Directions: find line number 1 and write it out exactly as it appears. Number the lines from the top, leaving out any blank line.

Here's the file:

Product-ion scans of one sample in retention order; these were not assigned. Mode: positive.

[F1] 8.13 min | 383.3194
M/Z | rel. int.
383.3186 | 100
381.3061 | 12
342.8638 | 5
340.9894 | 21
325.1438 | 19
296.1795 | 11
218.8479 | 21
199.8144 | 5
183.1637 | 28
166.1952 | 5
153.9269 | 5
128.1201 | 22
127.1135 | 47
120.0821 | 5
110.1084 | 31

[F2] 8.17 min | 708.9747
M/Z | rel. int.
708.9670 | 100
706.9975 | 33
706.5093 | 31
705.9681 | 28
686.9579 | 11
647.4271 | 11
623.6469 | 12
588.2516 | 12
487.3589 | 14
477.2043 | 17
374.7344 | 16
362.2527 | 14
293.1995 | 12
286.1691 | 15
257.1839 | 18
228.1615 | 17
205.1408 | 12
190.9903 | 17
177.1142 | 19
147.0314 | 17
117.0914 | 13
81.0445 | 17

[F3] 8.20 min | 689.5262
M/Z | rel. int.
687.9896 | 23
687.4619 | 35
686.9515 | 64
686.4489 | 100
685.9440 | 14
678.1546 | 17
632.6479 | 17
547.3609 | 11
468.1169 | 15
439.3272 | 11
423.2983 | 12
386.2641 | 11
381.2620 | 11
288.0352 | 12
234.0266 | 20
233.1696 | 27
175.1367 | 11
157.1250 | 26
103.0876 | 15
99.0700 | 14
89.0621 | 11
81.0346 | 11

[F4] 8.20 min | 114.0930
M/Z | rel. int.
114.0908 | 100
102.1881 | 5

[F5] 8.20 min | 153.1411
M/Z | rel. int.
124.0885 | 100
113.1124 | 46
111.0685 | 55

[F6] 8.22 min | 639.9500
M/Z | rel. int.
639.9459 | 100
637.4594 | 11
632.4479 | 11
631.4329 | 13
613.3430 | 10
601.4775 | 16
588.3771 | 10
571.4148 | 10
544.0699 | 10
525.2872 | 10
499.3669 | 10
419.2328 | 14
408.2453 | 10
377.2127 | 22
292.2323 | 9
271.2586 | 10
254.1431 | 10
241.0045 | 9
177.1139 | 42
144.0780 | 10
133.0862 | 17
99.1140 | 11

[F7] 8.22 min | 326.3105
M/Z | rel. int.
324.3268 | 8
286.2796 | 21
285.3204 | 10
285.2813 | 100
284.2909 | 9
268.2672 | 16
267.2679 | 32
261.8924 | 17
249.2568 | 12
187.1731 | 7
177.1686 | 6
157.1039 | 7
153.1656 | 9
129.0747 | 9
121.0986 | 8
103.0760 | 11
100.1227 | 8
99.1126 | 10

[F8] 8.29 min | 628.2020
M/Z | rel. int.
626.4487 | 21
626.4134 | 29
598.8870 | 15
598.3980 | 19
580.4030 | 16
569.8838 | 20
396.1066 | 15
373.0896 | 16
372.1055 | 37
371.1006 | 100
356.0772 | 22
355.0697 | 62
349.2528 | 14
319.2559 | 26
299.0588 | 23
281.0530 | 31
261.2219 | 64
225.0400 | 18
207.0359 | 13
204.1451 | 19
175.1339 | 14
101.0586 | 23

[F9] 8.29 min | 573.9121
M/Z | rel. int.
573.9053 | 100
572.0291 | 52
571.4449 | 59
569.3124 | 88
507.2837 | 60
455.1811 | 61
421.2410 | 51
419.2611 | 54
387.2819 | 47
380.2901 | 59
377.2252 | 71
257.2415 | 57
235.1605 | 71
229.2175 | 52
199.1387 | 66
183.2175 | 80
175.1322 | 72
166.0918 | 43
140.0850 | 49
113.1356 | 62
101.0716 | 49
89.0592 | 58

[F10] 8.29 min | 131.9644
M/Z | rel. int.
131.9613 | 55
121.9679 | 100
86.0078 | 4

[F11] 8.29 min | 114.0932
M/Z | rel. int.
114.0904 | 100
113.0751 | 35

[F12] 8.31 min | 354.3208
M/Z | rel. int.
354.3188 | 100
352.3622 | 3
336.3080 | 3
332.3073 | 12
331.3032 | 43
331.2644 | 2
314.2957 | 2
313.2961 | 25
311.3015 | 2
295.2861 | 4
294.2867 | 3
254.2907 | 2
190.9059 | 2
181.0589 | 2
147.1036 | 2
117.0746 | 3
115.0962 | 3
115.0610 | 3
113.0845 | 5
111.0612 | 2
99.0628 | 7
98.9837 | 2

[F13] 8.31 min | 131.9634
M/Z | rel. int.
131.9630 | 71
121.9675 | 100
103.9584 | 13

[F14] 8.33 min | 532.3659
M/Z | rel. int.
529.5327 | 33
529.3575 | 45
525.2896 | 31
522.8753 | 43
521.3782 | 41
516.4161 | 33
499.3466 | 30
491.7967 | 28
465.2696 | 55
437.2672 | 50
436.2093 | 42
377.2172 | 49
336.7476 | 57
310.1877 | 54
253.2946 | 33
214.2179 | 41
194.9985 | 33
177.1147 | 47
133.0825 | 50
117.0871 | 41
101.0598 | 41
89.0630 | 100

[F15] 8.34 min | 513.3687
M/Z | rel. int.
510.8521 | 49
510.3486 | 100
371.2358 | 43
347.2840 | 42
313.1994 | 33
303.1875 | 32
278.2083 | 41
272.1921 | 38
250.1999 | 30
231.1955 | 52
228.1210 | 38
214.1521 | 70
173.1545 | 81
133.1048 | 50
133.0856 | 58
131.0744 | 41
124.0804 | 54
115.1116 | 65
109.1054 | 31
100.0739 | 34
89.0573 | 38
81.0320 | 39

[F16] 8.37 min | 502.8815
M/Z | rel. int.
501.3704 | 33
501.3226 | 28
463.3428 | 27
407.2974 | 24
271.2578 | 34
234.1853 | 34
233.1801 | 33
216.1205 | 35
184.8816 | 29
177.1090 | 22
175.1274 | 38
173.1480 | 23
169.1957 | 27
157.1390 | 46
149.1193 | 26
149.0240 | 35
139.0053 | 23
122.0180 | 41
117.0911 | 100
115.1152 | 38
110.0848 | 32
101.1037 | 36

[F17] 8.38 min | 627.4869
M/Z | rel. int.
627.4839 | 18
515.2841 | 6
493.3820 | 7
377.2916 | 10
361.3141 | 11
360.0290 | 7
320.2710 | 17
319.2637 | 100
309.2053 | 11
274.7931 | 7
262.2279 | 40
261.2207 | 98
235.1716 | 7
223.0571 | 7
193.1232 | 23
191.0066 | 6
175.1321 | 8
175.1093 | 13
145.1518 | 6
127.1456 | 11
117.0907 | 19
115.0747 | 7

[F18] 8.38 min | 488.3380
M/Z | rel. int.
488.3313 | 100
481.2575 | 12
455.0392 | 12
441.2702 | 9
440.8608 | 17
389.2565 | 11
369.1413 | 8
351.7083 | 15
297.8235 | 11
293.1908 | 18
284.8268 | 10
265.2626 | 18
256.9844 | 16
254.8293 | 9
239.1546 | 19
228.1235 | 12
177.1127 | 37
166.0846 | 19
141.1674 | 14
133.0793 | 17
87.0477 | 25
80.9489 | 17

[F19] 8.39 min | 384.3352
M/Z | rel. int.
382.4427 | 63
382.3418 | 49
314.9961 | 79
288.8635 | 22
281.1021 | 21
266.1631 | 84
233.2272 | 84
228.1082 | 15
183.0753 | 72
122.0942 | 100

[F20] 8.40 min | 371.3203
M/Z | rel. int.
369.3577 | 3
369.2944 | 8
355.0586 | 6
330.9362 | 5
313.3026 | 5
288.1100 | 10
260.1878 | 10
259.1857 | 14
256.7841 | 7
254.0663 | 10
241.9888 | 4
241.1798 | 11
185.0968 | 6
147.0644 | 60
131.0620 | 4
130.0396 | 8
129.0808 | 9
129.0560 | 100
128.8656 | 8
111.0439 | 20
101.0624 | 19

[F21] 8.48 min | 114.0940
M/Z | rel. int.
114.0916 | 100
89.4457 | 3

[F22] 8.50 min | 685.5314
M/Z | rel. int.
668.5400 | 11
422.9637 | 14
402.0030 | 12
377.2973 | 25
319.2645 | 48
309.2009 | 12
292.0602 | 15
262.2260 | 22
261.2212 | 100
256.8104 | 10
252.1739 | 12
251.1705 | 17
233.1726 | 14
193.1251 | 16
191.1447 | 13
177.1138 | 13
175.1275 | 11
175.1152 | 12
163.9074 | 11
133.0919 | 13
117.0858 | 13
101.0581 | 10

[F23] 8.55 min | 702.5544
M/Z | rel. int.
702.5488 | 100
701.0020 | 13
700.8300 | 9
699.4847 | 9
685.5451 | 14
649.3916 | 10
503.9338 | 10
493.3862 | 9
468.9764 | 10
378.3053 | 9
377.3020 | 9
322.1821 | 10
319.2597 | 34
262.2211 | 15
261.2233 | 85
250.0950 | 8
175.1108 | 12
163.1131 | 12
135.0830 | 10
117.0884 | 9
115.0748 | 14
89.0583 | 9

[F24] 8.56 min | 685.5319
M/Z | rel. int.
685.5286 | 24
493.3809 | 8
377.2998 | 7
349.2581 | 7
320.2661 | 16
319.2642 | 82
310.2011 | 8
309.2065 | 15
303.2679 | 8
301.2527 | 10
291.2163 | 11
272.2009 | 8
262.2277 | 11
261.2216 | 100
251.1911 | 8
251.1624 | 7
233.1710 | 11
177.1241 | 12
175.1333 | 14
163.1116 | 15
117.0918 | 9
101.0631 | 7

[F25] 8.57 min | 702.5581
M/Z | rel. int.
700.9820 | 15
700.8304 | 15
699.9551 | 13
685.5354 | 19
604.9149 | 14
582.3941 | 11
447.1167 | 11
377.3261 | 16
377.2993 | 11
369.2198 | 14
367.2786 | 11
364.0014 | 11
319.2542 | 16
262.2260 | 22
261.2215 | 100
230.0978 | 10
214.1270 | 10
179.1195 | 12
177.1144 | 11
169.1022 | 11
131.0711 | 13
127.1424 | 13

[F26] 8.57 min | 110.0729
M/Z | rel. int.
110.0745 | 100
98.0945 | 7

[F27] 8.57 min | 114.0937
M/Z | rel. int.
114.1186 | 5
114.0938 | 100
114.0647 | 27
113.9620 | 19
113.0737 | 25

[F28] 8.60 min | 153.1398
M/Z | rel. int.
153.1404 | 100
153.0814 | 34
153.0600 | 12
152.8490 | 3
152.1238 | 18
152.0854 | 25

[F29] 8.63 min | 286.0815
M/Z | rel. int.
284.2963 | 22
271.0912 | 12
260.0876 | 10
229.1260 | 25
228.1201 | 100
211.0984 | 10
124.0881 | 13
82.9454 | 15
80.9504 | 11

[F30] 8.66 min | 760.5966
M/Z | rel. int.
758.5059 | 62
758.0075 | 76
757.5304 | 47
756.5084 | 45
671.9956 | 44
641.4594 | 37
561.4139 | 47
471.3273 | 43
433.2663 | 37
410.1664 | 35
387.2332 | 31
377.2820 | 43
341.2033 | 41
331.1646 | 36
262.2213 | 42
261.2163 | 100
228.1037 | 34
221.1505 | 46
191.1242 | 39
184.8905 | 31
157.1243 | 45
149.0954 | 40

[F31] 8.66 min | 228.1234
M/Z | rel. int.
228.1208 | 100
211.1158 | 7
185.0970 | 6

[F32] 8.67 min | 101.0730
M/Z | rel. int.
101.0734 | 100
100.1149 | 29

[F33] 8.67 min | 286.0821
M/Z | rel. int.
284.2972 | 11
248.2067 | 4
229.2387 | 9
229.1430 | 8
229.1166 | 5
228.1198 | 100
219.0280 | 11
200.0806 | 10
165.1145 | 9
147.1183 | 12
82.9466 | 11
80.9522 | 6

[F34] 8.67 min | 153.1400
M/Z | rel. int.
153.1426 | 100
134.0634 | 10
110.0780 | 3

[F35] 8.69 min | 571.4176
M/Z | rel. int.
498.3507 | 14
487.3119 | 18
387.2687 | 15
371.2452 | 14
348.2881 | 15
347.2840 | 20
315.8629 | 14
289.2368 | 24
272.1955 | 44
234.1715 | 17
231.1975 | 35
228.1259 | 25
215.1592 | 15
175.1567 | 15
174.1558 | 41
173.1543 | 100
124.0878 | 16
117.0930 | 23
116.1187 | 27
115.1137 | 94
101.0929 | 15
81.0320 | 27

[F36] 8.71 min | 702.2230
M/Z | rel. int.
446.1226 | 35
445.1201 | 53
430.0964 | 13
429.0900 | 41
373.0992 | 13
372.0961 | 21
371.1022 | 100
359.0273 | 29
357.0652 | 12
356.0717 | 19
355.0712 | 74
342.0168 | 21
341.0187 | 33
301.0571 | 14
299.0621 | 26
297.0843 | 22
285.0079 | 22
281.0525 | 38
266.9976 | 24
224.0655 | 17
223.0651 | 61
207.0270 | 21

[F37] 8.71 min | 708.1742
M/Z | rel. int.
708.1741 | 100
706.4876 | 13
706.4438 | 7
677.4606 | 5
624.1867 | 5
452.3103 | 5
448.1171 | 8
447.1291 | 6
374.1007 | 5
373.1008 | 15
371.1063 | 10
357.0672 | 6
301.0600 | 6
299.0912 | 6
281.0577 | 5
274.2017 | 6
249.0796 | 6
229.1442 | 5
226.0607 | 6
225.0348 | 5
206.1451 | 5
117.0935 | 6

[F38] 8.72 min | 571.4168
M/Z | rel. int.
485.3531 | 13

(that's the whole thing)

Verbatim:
Product-ion scans of one sample in retention order; these were not assigned. Mode: positive.